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Given the dynamics of the risky asset ( with dividend $q$ ),

$$ \frac{dS_t}{S_t}=(\mu-q)dt + \sigma dW_t^P $$

Consider a european option with payoff,

$$ P_0(S) = \begin{cases} 1, & \text{if $S\le K$} \\ \frac{K^2}{S^2}, & \text{if $S\gt K$} \end{cases} $$

I'm supposed to show that the value of the option is given by,

$$ V(S, t) = \left( \frac{K^2}{S^2}\right)e^{(3\sigma^2+2q-3r)(T-t)}\mathcal{N}(\hat{d_1})+e^{-r(T-t)}\mathcal{N}(-\hat{d_2}) $$ where $$ \begin{align} \hat{d_1}&=\frac{\text{log}(S/K)+(r-q-\frac{5}{2}\sigma^2)(T-t)}{\sigma \sqrt{T-t}}\\ \hat{d_2}&=\frac{\text{log}(S/K)+(r-q-\frac{1}{2}\sigma^2)(T-t)}{\sigma \sqrt{T-t}}\\ \end{align} $$

I got pretty close by doing the following,

$$ \begin{align} V(S, t) &= e^{-r(T-t) }\mathbb{E}_t^\mathbb{Q}\left[\mathbb{1}_{S_T \le K} + \frac{K^2}{S^2}\mathbb{1}_{S_T\ge K}\right]\\ &= e^{-r(T-t) }\mathbb{Q}(S_T \le K) + \mathbb{E}_t^\mathbb{Q}\left[\frac{K^2}{S_T^2}\mathbb{1}_{S_T\ge K}\right]\\ &= e^{-r(T-t)}\mathcal{N}(-\hat{d_2})+ \frac{K^2}{S_t^2}\mathbb{E}_t^\mathbb{Q}\left[\frac{S_t^2}{S_T^2}\mathbb{1}_{S_T\ge K}\right]\\ &= e^{-r(T-t)}\mathcal{N}(-\hat{d_2})+ \frac{K^2}{S^2}\mathbb{E}_t^\mathbb{Q}\left[\text{exp}(-2(r-q-\frac{1}{2}\sigma^2)(T-t)-2\sigma W^Q_{T-t}) \cdot\mathbb{1}_{S_T\ge K} \right]\\ &= e^{-r(T-t)}\mathcal{N}(-\hat{d_2})+ \frac{K^2}{S^2}e^{(\sigma^2+2q-3r)}\mathbb{E}_t^\mathbb{Q}\left[\text{exp}(-2\sigma W^Q_{T-t}) \cdot\mathbb{1}_{S_T\ge K}\right]\\ \end{align} $$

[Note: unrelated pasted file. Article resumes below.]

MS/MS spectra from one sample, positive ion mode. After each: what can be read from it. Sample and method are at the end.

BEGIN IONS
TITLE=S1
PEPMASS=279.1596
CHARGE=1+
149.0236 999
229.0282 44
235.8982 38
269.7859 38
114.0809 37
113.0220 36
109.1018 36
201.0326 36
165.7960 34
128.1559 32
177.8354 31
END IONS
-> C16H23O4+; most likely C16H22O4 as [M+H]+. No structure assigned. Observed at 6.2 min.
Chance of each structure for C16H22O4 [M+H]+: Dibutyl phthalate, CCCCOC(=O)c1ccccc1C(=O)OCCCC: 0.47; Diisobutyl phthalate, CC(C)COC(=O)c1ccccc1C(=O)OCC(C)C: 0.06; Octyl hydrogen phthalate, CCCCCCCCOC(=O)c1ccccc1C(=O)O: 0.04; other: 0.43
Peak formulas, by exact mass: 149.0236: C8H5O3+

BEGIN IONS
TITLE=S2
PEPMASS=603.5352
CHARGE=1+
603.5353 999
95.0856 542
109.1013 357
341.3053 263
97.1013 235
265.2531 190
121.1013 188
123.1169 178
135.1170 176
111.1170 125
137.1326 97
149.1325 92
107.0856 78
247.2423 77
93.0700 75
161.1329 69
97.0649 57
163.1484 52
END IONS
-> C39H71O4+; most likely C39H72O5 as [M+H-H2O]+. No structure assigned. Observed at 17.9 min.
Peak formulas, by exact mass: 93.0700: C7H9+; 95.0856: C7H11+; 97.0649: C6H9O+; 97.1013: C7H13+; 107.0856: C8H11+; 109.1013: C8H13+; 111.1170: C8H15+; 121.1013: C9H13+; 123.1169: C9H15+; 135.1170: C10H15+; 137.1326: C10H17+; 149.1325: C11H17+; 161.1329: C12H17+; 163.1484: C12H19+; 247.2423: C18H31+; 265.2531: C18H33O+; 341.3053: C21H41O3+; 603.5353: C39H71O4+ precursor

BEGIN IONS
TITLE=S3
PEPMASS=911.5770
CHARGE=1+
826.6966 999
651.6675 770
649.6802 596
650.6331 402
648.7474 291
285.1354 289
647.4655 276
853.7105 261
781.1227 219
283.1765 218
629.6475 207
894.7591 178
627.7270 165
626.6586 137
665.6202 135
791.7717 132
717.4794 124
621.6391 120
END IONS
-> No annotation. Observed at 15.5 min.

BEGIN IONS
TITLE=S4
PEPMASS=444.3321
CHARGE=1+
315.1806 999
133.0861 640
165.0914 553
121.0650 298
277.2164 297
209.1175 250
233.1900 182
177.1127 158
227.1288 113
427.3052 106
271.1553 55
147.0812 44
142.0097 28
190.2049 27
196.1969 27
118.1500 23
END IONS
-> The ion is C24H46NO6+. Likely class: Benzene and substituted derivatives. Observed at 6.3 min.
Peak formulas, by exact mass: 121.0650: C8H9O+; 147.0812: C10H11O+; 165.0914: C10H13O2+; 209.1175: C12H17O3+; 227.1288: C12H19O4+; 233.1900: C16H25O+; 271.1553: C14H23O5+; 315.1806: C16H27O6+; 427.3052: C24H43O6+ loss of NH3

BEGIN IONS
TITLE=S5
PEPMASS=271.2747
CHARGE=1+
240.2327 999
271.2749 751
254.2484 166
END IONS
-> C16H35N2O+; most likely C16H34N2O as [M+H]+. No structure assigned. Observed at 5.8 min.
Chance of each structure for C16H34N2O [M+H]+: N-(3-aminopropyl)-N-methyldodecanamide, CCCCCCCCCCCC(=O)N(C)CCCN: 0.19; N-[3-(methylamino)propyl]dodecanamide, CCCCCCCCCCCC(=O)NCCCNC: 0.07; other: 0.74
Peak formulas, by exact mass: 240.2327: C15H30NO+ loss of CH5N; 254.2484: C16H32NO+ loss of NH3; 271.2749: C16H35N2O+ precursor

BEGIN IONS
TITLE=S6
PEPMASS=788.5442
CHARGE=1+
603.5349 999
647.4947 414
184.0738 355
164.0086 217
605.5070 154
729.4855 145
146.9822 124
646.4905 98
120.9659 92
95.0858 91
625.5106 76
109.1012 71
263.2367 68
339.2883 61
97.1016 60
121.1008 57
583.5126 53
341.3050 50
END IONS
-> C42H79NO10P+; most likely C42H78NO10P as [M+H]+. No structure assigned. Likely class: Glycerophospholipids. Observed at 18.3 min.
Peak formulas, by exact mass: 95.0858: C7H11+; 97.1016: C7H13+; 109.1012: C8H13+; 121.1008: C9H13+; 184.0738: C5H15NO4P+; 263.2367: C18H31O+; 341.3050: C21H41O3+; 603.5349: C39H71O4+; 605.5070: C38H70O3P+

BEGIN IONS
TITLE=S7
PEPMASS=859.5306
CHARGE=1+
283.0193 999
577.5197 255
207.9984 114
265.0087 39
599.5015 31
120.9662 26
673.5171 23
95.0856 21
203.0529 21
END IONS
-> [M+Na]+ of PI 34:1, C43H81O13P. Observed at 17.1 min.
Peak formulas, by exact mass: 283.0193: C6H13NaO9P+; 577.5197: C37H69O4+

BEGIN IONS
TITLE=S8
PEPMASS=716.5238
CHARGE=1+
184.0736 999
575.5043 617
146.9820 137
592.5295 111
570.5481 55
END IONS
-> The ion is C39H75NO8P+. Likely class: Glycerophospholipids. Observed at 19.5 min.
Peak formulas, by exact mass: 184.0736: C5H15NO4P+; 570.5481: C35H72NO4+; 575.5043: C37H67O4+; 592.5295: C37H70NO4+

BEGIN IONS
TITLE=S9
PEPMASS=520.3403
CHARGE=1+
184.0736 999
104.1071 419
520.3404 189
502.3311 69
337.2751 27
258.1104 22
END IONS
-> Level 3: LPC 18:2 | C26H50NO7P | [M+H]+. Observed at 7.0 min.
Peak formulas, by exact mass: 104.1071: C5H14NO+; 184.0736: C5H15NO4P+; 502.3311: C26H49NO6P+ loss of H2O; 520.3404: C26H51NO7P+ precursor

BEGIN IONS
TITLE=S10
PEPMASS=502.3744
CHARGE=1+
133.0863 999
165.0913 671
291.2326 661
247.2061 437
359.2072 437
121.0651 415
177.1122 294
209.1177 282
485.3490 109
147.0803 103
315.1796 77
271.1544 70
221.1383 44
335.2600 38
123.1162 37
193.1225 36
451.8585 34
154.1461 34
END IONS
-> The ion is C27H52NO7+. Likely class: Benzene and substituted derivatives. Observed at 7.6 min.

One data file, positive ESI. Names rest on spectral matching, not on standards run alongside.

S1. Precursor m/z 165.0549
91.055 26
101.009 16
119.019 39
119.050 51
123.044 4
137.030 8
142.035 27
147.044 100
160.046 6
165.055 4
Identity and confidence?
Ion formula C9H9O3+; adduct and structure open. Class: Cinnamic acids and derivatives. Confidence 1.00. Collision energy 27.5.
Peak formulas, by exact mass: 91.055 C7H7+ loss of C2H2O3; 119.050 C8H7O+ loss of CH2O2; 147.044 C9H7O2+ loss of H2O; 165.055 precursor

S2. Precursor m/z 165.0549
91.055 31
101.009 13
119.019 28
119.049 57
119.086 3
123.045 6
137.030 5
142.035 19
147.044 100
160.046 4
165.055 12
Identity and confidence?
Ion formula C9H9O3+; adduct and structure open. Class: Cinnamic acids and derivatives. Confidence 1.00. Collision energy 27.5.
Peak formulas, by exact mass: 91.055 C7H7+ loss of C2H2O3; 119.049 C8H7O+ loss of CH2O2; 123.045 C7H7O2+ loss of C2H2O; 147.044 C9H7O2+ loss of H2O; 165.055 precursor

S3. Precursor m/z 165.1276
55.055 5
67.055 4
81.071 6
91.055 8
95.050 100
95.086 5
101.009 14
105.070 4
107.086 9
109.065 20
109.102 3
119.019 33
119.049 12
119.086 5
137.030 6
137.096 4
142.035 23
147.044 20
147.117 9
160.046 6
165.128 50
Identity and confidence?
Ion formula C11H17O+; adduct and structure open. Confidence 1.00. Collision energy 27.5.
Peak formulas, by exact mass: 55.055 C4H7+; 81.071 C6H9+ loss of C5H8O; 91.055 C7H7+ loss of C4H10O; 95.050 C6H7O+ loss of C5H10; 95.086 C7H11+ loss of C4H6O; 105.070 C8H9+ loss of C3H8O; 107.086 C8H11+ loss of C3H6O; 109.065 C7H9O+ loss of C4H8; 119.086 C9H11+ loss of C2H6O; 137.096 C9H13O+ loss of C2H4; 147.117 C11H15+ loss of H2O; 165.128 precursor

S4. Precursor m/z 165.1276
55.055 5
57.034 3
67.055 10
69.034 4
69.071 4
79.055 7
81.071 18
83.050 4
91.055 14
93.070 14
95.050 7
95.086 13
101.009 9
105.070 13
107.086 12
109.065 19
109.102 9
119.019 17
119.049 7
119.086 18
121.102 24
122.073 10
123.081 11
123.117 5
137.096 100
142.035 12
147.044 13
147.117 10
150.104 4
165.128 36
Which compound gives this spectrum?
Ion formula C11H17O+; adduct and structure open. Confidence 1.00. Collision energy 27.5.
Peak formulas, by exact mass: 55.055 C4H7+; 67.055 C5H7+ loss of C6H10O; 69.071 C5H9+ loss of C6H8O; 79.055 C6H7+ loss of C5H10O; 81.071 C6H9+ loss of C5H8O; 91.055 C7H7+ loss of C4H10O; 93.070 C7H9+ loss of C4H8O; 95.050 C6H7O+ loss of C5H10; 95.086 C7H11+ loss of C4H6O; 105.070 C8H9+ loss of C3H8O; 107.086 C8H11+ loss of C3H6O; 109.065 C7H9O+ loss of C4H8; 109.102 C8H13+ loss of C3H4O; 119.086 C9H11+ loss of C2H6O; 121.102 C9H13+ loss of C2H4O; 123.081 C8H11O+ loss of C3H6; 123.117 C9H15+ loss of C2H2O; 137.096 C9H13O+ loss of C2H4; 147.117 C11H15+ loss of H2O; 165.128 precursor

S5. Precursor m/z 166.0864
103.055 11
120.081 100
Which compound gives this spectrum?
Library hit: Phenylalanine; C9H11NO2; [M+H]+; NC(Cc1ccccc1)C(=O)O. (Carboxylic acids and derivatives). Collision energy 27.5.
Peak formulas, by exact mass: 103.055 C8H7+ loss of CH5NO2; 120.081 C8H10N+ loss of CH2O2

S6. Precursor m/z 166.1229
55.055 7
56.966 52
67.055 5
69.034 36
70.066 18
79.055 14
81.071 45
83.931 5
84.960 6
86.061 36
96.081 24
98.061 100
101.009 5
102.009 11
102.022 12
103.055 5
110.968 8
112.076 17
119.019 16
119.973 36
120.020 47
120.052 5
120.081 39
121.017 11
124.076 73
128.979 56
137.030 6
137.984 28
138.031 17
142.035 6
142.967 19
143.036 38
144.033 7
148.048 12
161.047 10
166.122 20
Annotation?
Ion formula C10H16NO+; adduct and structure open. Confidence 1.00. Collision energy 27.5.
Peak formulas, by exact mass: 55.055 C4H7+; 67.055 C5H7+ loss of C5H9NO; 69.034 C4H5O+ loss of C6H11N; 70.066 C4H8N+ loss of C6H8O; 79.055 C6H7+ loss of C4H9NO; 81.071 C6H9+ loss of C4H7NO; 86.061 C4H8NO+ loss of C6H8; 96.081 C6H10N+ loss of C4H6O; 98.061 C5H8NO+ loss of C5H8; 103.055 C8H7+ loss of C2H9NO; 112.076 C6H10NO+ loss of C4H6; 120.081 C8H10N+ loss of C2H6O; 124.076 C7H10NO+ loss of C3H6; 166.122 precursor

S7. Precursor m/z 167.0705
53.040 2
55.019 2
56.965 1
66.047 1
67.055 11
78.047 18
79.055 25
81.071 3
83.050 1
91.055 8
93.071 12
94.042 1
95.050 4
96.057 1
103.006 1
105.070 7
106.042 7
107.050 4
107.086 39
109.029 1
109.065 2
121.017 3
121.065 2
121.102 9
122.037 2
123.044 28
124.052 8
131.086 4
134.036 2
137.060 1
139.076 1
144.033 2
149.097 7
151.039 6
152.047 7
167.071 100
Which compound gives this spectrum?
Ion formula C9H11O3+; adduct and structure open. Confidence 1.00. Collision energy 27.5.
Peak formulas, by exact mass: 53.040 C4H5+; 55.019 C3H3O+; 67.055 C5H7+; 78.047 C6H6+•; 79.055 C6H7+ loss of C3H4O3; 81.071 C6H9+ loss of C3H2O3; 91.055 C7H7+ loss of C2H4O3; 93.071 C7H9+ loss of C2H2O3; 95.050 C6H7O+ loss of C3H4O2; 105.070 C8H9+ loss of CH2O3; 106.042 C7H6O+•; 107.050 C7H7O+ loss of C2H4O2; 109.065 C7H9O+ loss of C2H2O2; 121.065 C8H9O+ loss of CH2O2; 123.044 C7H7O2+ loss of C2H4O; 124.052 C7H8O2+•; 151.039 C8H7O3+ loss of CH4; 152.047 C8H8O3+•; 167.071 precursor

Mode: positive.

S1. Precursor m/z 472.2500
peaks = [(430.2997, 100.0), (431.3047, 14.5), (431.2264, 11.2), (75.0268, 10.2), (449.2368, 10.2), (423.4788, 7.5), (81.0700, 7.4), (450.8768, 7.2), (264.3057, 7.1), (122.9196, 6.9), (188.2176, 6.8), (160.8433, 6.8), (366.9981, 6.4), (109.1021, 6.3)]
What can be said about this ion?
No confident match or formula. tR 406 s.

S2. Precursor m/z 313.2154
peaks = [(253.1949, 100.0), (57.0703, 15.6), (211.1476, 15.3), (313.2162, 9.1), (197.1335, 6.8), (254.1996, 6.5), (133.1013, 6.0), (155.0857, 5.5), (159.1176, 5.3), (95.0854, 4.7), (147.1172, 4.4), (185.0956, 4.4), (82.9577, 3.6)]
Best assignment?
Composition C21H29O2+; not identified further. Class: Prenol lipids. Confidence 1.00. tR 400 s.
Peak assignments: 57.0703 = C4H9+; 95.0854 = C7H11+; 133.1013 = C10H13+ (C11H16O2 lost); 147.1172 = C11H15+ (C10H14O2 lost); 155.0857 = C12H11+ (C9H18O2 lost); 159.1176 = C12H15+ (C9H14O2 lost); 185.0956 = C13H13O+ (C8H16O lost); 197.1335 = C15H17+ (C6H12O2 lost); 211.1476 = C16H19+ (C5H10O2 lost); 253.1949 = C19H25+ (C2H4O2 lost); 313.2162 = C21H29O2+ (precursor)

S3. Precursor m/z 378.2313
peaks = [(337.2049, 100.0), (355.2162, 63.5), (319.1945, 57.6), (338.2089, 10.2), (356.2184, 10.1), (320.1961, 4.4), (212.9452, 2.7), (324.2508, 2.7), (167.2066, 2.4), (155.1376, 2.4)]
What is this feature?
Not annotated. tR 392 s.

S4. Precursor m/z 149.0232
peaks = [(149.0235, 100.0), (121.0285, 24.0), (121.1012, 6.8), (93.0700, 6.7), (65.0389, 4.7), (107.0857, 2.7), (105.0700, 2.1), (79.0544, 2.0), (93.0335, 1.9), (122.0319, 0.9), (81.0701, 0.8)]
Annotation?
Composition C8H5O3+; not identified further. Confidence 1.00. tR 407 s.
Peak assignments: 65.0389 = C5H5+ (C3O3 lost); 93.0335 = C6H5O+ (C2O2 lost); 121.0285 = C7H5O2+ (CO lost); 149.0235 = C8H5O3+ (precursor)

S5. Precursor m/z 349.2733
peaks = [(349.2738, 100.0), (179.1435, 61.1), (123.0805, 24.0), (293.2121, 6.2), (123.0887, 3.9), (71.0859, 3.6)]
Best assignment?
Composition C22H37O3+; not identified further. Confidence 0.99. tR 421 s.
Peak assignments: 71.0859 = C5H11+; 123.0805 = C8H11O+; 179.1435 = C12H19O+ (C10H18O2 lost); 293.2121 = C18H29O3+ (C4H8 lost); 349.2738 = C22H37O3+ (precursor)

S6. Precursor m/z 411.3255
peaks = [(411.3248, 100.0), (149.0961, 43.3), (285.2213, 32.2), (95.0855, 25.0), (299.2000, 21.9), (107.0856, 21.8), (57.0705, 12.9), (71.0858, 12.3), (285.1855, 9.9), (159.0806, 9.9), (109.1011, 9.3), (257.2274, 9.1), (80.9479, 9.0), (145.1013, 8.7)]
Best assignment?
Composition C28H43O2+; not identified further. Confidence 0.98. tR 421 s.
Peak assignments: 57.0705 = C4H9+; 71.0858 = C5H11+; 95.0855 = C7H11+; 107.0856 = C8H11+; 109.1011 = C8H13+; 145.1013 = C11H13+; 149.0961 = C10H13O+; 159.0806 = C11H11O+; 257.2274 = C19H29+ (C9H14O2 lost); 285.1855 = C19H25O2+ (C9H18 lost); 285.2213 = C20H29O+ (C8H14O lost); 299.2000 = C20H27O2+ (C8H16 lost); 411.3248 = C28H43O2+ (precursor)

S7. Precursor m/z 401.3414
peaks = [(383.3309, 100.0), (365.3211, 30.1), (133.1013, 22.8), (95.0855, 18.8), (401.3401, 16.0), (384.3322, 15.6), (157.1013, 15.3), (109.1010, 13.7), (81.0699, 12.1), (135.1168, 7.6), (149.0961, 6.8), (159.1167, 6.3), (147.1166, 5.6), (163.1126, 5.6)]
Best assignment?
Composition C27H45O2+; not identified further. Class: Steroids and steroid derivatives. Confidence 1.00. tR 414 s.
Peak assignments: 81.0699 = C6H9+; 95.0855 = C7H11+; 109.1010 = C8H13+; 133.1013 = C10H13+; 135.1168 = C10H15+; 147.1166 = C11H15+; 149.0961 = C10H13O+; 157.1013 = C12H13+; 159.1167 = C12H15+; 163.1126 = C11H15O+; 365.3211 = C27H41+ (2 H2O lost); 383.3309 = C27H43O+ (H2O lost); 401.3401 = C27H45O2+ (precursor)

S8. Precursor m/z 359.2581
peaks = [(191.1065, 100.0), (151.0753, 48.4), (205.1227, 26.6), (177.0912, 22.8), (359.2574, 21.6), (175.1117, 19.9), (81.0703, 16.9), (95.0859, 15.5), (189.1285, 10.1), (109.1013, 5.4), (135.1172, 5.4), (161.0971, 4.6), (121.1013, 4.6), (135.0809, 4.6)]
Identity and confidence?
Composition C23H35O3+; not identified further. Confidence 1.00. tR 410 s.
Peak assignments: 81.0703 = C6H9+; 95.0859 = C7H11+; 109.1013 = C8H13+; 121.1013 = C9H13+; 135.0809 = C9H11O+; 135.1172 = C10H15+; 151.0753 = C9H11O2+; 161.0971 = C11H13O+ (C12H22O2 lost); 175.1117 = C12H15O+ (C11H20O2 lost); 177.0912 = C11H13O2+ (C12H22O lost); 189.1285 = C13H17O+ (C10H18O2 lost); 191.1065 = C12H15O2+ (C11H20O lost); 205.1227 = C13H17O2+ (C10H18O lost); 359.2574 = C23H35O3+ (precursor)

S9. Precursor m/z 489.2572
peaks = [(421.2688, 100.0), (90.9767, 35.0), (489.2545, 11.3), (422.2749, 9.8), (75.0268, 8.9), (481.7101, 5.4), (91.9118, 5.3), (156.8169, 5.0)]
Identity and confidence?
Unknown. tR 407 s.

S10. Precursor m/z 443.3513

and then i'm not quite sure how to proceed from here.

Any help is greatly appreciated!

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Let $$I= \mathbb{E}_t^\mathbb{Q}\left[\text{exp}(-2\sigma W_{T-t}) \cdot\mathbb{1}_{S_T\ge K}\right] = \frac{1}{\sqrt{2\pi}} \int_{\hat{d}_2}^{\infty} e^{-2\sigma x} e^{-x^2/2} dx.$$ So $$ I = \frac{1}{\sqrt{2\pi}} \int_{\hat{d}_2}^{\infty} e^{-(x-2\sigma)^2/2} dx \, e^{2\sigma^2}. $$ Change variables $y = x-2\sigma$ and you are done.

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  • $\begingroup$ this is almost there except that it is $\hat{d}_2$ instead of $\hat{d}_1$ required by the answer. that's the strange thing i don't understand. I don't see how i can get the $\frac{5}{2}\sigma^2$ thing $\endgroup$ – Danny Aug 28 '15 at 8:39
  • $\begingroup$ oh hang on, maybe i didn't read properly $\endgroup$ – Danny Aug 28 '15 at 8:41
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I managed to figure out another way of doing it via change of measure as follows...

We know that the dynamics of $S_t^2$ is given by,

$$ \begin{align} S_t^2&=S_0^2 \text{exp}\left( \left( 2r-2q-\sigma^2\right)t+2\sigma^2 W_t^Q \right)\\ \Rightarrow \frac{1}{S_t^2}&=\frac{1}{S_0^2} \text{exp}\left( -\left( 2r-2q-\sigma^2\right)t-2\sigma^2 W_t^Q \right)\\ \Rightarrow \text{exp}\left( \left( 2r-2q-3\sigma^2\right)t \right)\frac{S_0^2}{S_t^2} &= \text{exp}\left( -2\sigma^2 t -2\sigma W_t^Q \right)\\ &=D_t \end{align} $$

where $D_t$ is a change of measure.

By Girsanov, we have,